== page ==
Steve "Silk" Hurley Credit: courtesy the artist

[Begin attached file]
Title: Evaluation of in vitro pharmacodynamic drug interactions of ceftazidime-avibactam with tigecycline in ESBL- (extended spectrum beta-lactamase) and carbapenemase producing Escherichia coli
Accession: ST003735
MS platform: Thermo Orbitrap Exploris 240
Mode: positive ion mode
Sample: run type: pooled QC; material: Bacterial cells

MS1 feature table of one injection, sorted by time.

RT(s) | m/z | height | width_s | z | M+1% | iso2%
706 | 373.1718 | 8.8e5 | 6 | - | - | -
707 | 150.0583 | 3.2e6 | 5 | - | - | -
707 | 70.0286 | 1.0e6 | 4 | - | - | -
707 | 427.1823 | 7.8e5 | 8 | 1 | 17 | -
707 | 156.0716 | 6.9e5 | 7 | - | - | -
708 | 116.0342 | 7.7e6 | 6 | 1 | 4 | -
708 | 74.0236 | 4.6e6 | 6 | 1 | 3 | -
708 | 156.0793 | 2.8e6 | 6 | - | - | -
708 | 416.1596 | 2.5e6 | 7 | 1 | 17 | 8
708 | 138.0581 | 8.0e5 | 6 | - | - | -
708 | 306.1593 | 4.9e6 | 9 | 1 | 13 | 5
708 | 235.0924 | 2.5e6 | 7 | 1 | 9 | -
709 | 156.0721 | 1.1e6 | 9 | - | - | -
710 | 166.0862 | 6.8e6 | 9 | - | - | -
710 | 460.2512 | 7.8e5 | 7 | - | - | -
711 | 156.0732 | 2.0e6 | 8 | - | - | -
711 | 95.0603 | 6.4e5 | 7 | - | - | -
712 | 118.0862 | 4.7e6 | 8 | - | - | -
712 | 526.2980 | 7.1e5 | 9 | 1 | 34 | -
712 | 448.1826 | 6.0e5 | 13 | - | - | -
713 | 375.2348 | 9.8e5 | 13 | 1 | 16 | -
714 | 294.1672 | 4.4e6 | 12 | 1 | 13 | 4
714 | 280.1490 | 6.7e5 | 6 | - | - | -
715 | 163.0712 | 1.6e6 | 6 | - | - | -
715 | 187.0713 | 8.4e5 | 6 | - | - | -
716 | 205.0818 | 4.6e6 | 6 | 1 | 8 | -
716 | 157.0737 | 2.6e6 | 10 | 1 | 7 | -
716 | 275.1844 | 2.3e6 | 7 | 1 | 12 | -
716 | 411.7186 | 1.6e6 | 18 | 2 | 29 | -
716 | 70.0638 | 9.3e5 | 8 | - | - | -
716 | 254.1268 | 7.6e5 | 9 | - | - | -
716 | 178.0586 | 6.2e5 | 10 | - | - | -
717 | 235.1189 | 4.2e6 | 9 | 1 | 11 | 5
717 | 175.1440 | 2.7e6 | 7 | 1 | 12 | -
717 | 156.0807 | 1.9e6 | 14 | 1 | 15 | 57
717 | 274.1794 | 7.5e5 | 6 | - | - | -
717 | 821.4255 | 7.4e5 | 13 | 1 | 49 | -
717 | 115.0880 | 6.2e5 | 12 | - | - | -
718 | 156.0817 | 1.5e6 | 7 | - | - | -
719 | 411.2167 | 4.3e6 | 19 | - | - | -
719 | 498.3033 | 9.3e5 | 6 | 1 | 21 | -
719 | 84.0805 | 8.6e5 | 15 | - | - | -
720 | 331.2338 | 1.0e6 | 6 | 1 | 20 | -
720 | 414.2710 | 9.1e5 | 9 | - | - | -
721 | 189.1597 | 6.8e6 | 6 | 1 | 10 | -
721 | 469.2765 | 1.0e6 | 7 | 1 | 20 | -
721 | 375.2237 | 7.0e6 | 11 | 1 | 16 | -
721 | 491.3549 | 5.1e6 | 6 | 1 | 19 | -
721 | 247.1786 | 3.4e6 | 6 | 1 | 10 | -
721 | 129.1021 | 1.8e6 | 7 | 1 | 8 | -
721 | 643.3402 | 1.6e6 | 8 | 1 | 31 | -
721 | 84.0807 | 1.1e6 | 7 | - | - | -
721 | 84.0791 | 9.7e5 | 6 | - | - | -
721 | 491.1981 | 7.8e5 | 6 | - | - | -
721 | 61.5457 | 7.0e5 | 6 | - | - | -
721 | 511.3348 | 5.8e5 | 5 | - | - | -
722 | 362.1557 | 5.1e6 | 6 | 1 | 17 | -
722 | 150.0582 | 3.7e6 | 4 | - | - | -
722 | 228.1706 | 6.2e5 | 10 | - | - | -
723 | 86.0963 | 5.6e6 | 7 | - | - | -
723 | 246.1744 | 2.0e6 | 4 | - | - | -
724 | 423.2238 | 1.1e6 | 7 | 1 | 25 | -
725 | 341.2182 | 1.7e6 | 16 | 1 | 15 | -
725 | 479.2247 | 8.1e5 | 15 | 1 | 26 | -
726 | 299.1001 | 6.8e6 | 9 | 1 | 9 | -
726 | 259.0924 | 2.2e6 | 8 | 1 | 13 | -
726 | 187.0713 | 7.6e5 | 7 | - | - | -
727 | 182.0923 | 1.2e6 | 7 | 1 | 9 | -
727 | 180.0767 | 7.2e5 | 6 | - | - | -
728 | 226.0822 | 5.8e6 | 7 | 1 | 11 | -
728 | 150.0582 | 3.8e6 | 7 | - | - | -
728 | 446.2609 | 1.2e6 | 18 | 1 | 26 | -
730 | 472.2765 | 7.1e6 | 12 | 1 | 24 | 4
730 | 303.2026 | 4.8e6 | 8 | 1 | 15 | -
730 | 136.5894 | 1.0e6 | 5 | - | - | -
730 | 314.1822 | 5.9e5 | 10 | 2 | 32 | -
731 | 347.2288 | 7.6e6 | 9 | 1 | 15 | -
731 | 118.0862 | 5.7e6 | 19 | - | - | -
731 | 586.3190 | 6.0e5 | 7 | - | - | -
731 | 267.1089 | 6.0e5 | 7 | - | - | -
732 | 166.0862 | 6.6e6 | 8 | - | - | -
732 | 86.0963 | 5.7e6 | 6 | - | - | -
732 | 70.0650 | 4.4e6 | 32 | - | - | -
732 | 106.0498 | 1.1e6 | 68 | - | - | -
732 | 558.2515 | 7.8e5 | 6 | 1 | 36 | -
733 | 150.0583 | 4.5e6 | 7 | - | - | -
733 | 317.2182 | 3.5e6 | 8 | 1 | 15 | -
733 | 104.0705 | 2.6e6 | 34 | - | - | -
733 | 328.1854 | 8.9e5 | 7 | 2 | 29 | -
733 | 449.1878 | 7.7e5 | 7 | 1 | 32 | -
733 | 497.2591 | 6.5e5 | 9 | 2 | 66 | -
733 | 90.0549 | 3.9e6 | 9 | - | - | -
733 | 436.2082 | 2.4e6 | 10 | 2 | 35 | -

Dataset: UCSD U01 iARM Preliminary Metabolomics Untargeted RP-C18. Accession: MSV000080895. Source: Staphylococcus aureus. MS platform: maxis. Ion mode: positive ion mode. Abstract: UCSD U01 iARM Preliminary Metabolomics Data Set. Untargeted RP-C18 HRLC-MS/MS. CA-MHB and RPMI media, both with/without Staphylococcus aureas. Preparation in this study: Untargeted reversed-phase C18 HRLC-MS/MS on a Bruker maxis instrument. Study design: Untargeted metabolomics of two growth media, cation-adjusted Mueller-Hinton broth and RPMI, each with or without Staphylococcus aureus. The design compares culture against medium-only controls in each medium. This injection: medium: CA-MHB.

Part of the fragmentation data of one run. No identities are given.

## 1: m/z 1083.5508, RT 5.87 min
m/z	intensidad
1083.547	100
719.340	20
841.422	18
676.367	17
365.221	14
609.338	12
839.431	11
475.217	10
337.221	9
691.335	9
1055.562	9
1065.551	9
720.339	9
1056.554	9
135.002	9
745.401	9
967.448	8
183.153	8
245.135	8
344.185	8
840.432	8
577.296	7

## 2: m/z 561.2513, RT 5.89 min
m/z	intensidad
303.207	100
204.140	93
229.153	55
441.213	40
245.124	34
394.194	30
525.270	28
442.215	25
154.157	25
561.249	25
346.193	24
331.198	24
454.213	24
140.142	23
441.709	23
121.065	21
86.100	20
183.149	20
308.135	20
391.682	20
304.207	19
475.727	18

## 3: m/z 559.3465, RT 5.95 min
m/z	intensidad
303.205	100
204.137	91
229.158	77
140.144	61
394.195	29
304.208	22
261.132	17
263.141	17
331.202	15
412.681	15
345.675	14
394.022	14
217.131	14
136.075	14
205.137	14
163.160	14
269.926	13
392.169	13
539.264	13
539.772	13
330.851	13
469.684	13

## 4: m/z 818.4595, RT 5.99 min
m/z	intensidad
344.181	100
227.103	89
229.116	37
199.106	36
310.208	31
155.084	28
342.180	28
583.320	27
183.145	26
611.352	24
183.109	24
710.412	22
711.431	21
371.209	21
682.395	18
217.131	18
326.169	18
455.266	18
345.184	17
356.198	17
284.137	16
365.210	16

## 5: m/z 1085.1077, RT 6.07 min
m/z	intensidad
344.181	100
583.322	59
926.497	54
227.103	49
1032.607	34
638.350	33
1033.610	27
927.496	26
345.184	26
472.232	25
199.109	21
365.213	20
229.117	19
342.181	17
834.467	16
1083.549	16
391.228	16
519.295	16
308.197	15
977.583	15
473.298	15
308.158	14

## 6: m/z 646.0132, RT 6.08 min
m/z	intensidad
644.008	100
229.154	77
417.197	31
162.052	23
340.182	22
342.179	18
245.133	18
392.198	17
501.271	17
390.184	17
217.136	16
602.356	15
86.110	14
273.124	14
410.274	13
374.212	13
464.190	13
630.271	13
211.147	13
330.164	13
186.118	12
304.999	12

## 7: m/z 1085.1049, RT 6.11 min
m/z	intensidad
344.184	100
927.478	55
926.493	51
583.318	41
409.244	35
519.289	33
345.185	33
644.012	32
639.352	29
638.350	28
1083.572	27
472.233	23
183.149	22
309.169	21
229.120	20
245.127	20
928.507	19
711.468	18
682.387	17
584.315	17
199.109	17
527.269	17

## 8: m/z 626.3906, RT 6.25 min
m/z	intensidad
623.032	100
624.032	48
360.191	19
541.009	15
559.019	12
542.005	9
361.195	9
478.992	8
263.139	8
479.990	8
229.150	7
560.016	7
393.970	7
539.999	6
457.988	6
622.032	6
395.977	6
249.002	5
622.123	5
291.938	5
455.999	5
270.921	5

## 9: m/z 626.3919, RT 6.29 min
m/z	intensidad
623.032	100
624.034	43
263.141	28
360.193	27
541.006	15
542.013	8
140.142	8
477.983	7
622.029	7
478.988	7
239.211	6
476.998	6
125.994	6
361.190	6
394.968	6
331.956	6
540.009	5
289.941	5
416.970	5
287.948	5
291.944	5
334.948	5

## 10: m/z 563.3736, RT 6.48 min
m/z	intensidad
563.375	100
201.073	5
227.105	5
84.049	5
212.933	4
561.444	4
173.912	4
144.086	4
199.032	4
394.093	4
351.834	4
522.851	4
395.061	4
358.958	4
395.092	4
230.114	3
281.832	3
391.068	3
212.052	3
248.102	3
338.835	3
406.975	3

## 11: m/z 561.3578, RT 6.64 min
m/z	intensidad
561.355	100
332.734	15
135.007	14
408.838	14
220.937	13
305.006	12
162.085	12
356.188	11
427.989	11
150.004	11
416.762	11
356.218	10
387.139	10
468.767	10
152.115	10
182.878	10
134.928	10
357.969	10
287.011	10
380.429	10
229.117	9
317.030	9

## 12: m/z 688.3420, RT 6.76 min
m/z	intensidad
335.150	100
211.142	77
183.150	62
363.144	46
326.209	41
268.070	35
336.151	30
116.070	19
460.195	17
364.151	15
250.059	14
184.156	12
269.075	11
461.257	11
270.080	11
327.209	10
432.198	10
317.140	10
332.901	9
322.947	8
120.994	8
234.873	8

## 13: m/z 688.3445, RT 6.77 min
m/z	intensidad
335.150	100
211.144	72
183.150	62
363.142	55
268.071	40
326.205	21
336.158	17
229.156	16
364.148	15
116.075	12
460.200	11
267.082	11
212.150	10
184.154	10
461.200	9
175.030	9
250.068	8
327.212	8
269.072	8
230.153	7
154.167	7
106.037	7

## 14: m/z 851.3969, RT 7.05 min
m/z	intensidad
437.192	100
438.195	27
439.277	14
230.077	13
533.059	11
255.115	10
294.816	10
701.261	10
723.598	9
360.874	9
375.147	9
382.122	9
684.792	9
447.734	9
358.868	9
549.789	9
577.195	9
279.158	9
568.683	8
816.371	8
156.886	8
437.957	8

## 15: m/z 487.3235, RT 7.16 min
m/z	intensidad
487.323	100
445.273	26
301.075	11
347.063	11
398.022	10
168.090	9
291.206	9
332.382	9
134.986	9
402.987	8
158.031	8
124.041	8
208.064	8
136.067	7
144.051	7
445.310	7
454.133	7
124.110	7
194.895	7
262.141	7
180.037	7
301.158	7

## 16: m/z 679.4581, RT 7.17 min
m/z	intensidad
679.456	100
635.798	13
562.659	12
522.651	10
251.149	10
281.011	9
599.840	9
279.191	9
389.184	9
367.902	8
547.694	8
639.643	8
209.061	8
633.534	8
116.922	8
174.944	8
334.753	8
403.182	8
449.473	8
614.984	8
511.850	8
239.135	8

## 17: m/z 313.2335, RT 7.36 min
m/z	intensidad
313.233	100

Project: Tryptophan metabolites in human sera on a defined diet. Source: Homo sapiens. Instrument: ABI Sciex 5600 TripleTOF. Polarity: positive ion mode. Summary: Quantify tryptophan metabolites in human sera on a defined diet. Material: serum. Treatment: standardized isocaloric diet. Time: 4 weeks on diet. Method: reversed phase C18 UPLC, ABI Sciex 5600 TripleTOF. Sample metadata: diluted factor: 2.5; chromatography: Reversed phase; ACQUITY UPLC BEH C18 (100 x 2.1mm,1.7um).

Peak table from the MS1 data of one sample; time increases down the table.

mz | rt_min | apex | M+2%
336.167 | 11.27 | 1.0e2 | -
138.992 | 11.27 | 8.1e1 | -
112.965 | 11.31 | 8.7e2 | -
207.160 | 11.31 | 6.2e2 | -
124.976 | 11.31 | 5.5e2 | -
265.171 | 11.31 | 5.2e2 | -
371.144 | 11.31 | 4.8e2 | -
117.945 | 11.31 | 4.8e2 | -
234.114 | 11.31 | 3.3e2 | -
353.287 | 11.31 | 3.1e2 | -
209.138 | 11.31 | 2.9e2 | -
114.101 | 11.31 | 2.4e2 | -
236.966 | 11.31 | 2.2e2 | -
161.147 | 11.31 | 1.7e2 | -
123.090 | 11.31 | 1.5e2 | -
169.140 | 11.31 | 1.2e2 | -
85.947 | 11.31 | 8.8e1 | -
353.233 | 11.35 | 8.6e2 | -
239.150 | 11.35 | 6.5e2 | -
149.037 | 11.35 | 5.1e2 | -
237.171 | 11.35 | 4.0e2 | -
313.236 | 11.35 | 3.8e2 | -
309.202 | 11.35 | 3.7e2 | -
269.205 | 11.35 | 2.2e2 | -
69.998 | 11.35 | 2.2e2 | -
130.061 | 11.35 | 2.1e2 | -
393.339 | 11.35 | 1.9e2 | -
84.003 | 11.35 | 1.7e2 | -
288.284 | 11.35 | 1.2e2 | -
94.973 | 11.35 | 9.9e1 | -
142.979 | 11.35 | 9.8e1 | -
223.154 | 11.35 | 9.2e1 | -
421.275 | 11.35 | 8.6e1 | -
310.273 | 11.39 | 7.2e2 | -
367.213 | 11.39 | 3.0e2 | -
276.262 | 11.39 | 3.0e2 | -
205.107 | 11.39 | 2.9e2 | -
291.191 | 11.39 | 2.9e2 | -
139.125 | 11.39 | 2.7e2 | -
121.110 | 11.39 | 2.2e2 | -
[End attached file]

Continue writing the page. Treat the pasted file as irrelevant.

The history of house music would be incomplete without southeast-side native Steve “Silk” Hurley. After landing a regular DJ gig at south-side house hot spot Sauer’s in the early 80s, he was inspired to make his own tracks, and the work he produced throughout the rest of that decade played a critical role in informing the world about house. As one half of J.M. Silk he created the “Music Is the Key” 12-inch, which in 1985 became the first release from DJ International, the local outfit that would become an influential house label; with 1986’s “Jack Your Body” he popularized “jack,” one of the genre’s definitive terms, and introduced Chicago house to the UK, where the song hit number one on the British dance charts; he also released some of the first major-label house hits through RCA. Hurley became a phenomenon as a solo artist too—his debut for Atlantic, 1989’s “Work It Out,” peaked at number three on Billboard’s dance chart—and made him an in-demand remixer for stars such as Michael Jackson and Madonna. By the early 00s the international spotlight on Hurley faded, but he remained active; in 2005 he teamed up with DJ Skip to form S&S Records, which continues to release warm, easygoing house tracks reminiscent of early days of the genre, when it owed everything to obscure lavish disco songs. In May S&S released a digital single of a track called “Reason” that features 15 different remixes anchored by Hurley’s eight-minute “House Banger” version with lively keys and unhurried hand drums that dreamily blend together. Hurley’s a masterful DJ too; when I saw him spin at last year’s Chosen Few Picnic, the part of the field in front of the festival stage grew so tightly packed with people I couldn’t see a blade of grass, but everyone kept dancing despite the crush and the afternoon heat. To study Hurley’s skills more closely, I’d recommend picking up Jack to the Lost Chicago Reels, Still Music’s new cassette series sourced from reel-to-reel mixes Chicago house DJs have made for local radio stations; the first set is made up of four tapes, each one designated with the letters J, A, C, or K. Hurley’s mini mix takes up the A side of the A cassette, and he blends hip-house and raw house so seamlessly I’d rather listen to these cuts as a whole than experience the individual parts as stand-alone tracks.   v